The Newly Adaptive, Modular Structure of the Digital PSAT and SAT
The PSAT and SAT have gone digital. While the switch to a digital format is getting the most press, the real headline should be the tests’ newly adaptive, modular structure. This is the change that will have the biggest impact on students, both in their test-taking experience and, most importantly, in how their scores will be calculated.
Although the digital SAT won’t be implemented until March 2024, students have already started taking the digital PSAT, making it important to understand exactly how your students’ PSAT scores are being calculated before scores are released in November (though exact score release dates will depend on when your school tested). The PSAT/NMSQT is also important as the qualifying exam to determine National Merit Scholarships, though we are still waiting to find out how this new digital, adaptive PSAT/NMSQT will impact the National Merit score cutoffs.
The digital SAT will continue to be scored on a 1600-point scale. However, PSAT scores (as they have in the past) max out at 1520 because the PSAT serves as a simplified, preparatory version of the SAT, featuring slightly easier passages and less trigonometry and complex math.
It’s important to sit with that fact for a bit. A perfect PSAT score of 1520 does not guarantee students will get a perfect score of 1600 on the SAT, as there will be more difficult content on the SAT. Similarly, a lower PSAT score does not mean students won’t achieve an extremely high score on the SAT—that is, so long as you help your students interpret their PSAT score reports as intended: as indicators of their current mastery of skills and as a guide to help them prepare for the SAT.
Special grace should also be extended to this year’s students who may have been caught off-guard by the digital and adaptive test-taking experience and the content changes that have been made to the PSAT. Reports of technology failures have also been widespread, which means your students may have had a particularly stressful PSAT testing experience. Fortunately, a student’s PSAT results still offer an enormous opportunity to gain insight into the skills they need to focus on before the SAT.
Understanding Your Students’ Digital PSAT Scores
The digital PSAT’s total score is made up of two subsection scores: 1) the Reading and Writing section score and 2) the Math section score. Each of these can range from 160-760.
Here is where the new adaptive scoring of the digital PSAT (and SAT) comes into play. Each section (Reading and Writing; Math) is separated into two sequential modules. Every student will see the same first module, while the difficulty level and content of the second module will be determined by how well a student performs on the first.
What does this mean for students? The harsh reality is that if a student does not receive the harder Module 2, their score will be capped at a lower maximum compared with that of students who do. However, it’s not as straightforward as simply working to get certain number of questions correct to “unlock” the harder second module.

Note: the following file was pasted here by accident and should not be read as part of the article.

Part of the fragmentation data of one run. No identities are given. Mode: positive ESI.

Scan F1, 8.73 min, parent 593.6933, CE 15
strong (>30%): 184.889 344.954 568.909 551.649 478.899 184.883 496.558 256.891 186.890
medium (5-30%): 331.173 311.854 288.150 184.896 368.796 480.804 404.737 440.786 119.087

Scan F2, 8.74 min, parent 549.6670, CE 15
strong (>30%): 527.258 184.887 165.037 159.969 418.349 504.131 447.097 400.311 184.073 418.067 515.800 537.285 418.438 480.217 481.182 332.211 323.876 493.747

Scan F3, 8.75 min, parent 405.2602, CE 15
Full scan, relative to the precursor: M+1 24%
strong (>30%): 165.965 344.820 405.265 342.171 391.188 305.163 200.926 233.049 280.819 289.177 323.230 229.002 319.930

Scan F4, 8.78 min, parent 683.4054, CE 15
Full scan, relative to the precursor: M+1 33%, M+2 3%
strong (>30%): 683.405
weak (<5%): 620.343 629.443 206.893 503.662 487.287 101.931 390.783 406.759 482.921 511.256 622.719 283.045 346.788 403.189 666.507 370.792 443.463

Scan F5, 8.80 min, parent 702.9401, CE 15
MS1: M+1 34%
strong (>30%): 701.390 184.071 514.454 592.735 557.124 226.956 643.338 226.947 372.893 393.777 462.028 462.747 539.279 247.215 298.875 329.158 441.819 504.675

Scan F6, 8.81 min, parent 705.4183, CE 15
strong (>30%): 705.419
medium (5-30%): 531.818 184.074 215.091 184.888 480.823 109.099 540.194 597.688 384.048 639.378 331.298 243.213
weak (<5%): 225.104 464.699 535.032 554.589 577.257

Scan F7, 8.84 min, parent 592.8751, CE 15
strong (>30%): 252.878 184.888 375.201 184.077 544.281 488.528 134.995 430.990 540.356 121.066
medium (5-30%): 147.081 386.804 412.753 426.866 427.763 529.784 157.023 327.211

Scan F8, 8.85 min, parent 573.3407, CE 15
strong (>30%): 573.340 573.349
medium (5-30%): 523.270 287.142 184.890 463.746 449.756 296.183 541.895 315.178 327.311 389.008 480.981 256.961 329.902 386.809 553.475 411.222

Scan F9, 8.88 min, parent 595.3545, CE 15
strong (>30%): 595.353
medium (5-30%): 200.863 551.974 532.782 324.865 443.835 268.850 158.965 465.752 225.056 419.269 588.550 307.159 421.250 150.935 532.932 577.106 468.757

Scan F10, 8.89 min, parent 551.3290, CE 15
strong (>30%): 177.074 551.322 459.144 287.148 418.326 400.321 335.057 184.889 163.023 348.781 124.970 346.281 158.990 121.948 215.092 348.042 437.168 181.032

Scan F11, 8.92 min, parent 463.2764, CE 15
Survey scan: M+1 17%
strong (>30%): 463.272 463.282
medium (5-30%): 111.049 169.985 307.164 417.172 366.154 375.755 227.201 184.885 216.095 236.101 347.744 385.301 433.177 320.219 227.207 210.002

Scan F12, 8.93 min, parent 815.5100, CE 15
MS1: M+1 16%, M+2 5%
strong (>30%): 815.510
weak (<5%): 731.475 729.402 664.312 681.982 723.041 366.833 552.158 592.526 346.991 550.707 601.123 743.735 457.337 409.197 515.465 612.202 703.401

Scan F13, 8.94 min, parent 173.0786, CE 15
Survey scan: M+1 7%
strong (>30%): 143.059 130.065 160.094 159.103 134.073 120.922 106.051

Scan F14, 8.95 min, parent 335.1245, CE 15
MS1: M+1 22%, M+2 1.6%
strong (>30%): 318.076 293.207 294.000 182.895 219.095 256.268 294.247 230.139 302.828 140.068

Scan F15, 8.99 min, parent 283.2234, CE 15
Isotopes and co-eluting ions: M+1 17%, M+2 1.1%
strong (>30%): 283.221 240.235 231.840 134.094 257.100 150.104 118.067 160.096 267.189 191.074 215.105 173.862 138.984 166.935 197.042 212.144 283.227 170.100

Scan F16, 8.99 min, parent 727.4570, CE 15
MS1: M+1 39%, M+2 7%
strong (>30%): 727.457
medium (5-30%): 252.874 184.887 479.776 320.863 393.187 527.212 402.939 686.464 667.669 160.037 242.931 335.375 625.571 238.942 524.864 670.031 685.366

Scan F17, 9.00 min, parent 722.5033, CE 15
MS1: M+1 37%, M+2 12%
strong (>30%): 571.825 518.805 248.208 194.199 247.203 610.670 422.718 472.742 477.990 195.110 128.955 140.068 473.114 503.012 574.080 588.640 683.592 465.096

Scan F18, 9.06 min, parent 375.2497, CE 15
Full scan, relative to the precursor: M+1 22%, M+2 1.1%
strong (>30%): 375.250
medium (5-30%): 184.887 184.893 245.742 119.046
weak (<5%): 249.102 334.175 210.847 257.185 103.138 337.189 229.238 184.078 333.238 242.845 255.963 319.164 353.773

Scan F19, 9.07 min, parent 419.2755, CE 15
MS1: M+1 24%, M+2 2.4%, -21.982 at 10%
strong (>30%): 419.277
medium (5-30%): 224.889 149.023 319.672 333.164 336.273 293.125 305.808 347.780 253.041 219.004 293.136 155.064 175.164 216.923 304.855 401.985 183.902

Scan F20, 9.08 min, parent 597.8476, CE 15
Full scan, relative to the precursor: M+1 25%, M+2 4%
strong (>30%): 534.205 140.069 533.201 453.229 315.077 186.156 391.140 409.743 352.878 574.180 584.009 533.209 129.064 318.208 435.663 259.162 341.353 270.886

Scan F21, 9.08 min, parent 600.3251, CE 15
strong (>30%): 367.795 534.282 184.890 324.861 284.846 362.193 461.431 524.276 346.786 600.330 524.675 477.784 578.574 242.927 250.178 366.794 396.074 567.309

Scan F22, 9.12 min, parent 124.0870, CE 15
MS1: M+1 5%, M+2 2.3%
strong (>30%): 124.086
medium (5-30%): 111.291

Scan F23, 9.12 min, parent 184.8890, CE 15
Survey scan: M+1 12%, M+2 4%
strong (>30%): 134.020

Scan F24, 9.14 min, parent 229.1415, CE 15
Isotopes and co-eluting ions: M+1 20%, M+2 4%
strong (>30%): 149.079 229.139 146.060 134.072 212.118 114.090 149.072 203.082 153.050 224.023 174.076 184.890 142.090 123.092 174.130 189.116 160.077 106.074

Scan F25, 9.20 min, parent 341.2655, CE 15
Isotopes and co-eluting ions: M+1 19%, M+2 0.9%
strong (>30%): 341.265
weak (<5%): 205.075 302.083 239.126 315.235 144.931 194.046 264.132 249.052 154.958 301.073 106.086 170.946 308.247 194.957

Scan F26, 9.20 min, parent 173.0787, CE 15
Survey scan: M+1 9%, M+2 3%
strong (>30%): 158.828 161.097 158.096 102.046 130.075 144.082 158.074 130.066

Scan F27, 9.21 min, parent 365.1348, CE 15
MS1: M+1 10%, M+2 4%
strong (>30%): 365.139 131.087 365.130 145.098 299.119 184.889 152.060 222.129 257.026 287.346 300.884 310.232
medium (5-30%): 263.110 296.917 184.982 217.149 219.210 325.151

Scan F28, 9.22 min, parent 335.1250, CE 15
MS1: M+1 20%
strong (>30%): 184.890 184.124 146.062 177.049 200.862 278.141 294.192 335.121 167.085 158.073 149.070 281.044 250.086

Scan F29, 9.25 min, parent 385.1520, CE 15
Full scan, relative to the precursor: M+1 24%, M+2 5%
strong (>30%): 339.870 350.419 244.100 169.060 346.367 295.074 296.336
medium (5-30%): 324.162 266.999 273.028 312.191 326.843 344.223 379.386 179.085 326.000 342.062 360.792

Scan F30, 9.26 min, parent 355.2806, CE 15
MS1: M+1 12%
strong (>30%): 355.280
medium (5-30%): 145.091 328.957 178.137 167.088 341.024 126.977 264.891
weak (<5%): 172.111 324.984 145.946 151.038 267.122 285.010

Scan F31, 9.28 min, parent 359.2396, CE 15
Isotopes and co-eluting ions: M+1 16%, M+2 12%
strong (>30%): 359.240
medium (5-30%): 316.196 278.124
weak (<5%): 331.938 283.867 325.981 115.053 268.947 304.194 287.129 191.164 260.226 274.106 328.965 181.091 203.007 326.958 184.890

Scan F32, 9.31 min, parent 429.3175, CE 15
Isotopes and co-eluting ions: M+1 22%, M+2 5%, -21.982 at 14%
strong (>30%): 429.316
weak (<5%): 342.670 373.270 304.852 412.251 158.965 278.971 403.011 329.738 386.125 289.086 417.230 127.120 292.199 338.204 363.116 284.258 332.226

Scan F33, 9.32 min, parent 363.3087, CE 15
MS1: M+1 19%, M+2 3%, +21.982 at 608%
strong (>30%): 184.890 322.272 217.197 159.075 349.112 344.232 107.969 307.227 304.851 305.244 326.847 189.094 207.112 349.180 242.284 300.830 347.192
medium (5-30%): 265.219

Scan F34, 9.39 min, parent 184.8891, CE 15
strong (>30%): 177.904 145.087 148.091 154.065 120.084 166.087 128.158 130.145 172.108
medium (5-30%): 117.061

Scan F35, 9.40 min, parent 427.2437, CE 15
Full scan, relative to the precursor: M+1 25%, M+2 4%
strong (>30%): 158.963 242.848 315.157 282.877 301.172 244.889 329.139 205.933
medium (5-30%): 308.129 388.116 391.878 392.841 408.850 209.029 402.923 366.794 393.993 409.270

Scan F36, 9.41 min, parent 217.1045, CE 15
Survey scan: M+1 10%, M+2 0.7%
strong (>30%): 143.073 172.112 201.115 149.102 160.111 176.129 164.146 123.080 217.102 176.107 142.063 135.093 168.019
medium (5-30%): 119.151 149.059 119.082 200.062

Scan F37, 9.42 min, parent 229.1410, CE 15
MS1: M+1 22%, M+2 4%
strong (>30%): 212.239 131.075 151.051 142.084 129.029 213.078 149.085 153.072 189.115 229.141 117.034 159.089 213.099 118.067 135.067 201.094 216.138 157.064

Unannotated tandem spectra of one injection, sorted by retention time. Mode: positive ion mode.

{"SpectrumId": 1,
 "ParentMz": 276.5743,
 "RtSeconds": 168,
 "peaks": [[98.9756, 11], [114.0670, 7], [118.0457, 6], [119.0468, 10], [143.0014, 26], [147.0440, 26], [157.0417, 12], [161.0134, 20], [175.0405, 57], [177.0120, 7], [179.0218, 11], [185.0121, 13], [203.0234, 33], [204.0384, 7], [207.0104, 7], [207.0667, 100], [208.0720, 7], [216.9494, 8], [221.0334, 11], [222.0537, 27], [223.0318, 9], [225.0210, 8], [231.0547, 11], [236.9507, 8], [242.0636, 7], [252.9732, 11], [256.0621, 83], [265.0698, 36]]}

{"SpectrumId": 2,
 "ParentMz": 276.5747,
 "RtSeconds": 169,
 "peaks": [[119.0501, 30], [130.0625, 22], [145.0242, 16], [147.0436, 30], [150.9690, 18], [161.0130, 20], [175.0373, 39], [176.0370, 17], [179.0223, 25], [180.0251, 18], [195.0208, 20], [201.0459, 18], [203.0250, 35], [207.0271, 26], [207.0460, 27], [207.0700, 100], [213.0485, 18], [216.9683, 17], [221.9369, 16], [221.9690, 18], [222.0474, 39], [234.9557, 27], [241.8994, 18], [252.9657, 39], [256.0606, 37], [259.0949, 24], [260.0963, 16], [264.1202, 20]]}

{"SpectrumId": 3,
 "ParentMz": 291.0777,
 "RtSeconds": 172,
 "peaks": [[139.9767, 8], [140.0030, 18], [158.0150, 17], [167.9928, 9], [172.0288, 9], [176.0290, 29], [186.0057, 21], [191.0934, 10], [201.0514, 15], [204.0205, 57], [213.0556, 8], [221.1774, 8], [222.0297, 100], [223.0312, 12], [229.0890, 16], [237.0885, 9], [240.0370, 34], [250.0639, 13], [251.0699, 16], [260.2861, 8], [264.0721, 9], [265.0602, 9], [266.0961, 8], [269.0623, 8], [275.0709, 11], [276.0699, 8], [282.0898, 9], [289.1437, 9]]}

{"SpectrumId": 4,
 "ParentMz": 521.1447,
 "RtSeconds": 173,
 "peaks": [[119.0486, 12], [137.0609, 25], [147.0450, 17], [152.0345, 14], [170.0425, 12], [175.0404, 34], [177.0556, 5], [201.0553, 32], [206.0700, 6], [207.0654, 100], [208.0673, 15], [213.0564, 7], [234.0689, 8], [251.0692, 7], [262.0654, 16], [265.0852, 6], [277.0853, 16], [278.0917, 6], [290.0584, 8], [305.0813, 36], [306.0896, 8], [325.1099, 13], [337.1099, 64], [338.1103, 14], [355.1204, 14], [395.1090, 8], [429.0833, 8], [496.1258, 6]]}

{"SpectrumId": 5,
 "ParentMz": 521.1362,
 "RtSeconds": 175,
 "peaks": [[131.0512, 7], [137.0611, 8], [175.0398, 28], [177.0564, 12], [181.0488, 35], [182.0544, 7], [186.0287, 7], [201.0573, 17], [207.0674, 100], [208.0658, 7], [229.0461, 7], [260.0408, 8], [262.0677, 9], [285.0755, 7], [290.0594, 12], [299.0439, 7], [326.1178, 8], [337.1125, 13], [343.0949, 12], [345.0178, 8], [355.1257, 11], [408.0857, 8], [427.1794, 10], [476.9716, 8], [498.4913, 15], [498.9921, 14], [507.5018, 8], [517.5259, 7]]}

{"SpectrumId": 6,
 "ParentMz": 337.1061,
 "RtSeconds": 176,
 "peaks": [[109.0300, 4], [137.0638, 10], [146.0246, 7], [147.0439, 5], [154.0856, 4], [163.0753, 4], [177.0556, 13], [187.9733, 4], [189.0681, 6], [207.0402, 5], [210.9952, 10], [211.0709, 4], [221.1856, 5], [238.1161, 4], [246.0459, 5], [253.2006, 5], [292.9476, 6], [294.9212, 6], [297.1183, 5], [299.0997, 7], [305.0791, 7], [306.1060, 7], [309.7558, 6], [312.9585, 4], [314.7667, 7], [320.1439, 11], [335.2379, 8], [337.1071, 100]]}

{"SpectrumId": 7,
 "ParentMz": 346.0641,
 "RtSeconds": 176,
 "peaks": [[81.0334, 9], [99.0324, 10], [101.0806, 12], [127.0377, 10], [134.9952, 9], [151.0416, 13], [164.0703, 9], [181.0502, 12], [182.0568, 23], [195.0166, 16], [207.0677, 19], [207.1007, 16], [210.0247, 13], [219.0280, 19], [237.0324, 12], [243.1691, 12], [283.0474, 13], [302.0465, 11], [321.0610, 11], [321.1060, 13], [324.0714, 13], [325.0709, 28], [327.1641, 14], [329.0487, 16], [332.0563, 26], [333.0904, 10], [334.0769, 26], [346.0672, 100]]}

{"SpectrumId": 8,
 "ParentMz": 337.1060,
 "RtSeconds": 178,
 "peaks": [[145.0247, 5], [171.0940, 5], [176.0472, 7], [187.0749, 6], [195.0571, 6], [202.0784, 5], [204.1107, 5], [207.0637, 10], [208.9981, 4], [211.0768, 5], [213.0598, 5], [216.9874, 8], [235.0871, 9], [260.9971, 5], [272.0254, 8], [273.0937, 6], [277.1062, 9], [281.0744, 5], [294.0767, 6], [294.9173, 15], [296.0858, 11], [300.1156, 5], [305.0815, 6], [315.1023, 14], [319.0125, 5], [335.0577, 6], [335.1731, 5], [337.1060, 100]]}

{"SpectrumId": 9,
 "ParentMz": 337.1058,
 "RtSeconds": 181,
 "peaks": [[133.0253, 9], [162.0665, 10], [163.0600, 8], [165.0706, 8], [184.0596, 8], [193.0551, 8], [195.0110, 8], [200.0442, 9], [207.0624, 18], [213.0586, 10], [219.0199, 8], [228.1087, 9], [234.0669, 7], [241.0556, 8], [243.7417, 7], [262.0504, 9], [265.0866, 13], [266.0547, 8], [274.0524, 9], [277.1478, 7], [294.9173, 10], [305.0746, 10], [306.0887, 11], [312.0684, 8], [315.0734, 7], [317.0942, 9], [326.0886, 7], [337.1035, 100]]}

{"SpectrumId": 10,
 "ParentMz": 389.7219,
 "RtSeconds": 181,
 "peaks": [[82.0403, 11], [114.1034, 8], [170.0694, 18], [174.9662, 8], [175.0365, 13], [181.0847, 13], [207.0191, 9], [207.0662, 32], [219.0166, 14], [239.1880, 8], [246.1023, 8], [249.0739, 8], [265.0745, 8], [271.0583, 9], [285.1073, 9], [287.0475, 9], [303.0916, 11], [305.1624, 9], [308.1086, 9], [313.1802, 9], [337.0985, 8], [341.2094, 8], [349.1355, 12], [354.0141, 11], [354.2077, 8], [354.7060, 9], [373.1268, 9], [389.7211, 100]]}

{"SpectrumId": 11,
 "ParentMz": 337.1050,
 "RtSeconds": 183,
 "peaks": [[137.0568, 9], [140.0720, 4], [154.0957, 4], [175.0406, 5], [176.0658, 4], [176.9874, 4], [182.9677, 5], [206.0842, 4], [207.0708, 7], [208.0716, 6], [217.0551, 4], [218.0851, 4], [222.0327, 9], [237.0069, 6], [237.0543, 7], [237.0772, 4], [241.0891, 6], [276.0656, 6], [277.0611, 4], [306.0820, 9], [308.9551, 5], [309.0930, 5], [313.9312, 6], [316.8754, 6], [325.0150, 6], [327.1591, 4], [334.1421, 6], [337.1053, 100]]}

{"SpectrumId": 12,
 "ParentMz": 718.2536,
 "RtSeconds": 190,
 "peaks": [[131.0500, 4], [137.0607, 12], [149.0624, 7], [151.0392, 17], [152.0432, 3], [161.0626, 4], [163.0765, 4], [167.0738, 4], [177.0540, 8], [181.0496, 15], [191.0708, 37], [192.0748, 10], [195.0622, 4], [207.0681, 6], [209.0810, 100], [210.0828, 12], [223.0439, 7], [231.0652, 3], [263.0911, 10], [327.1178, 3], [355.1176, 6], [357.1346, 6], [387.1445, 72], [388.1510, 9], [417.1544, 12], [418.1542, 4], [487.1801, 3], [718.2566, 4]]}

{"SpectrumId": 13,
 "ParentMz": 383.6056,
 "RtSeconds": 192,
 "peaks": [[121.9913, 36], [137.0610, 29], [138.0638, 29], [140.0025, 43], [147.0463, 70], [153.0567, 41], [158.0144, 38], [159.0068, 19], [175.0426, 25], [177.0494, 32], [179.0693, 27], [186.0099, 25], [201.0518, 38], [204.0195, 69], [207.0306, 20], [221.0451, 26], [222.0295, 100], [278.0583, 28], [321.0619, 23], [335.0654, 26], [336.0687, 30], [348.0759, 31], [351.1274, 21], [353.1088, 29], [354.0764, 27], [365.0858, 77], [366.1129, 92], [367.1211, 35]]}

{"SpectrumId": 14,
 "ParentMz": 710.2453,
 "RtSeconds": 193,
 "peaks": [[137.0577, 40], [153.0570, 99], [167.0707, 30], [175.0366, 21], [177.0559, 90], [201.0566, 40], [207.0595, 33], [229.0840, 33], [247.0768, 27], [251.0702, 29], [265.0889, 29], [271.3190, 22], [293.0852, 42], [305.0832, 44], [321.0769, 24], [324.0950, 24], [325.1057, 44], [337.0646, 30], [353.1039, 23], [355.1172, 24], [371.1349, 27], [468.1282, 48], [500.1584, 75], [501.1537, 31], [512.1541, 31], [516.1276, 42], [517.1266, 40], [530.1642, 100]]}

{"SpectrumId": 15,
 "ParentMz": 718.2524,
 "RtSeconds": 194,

Because the test is adaptive on a module level, it means that individual questions are weighed differently when scored. Essentially, difficult questions will be “worth more” than easier questions. This means that even if two students get the exact same number of questions right, they can receive dramatically different scores depending on which questions they get right.
To illustrate, the table below shows official score results gathered from four actual students on the Reading and Writing section (graded on a scale of 160-760). All four students received the harder (upper) second module and all answered the same total number of questions correctly (44). Despite this, each obtained a completely different score.
Even more noteworthy is that students A and C correctly answered the exact same number of questions in each module and yet have a 30-point difference in their final section score!
The Harsh Realities of Adaptive Scoring on the Digital SAT and PSAT
The bottom line is that it’s no longer enough for students to solely focus on getting as many questions right as possible. Since College Board is not releasing information on individual question difficulty, it’s currently impossible to accurately identify which specific questions and topics they are weighing more heavily than others and draw any conclusions beyond the basic insight that harder questions are likely worth more.
That means students will need to chew gum and walk at the same time: focus on getting as many questions correct as possible AND focus on getting the most difficult questions correct. This significantly impacts the way students should be preparing for the digital SAT once they receive their PSAT score reports.
In the past, students could earn points efficiently by prioritizing mastery of the most common examples of certain skills. For example, when learning semicolons, students could focus on the most basic usage rules (like joining independent clauses) while saving time by omitting more complex and obscure usages (like separating clauses in a list) that are rarely tested. Dauntingly, they’ll now need to master both to receive the harder second module and maximize their scores.
For these reasons, it’s more important than ever to make sure your students have the necessary support. Contact Academic Approach today.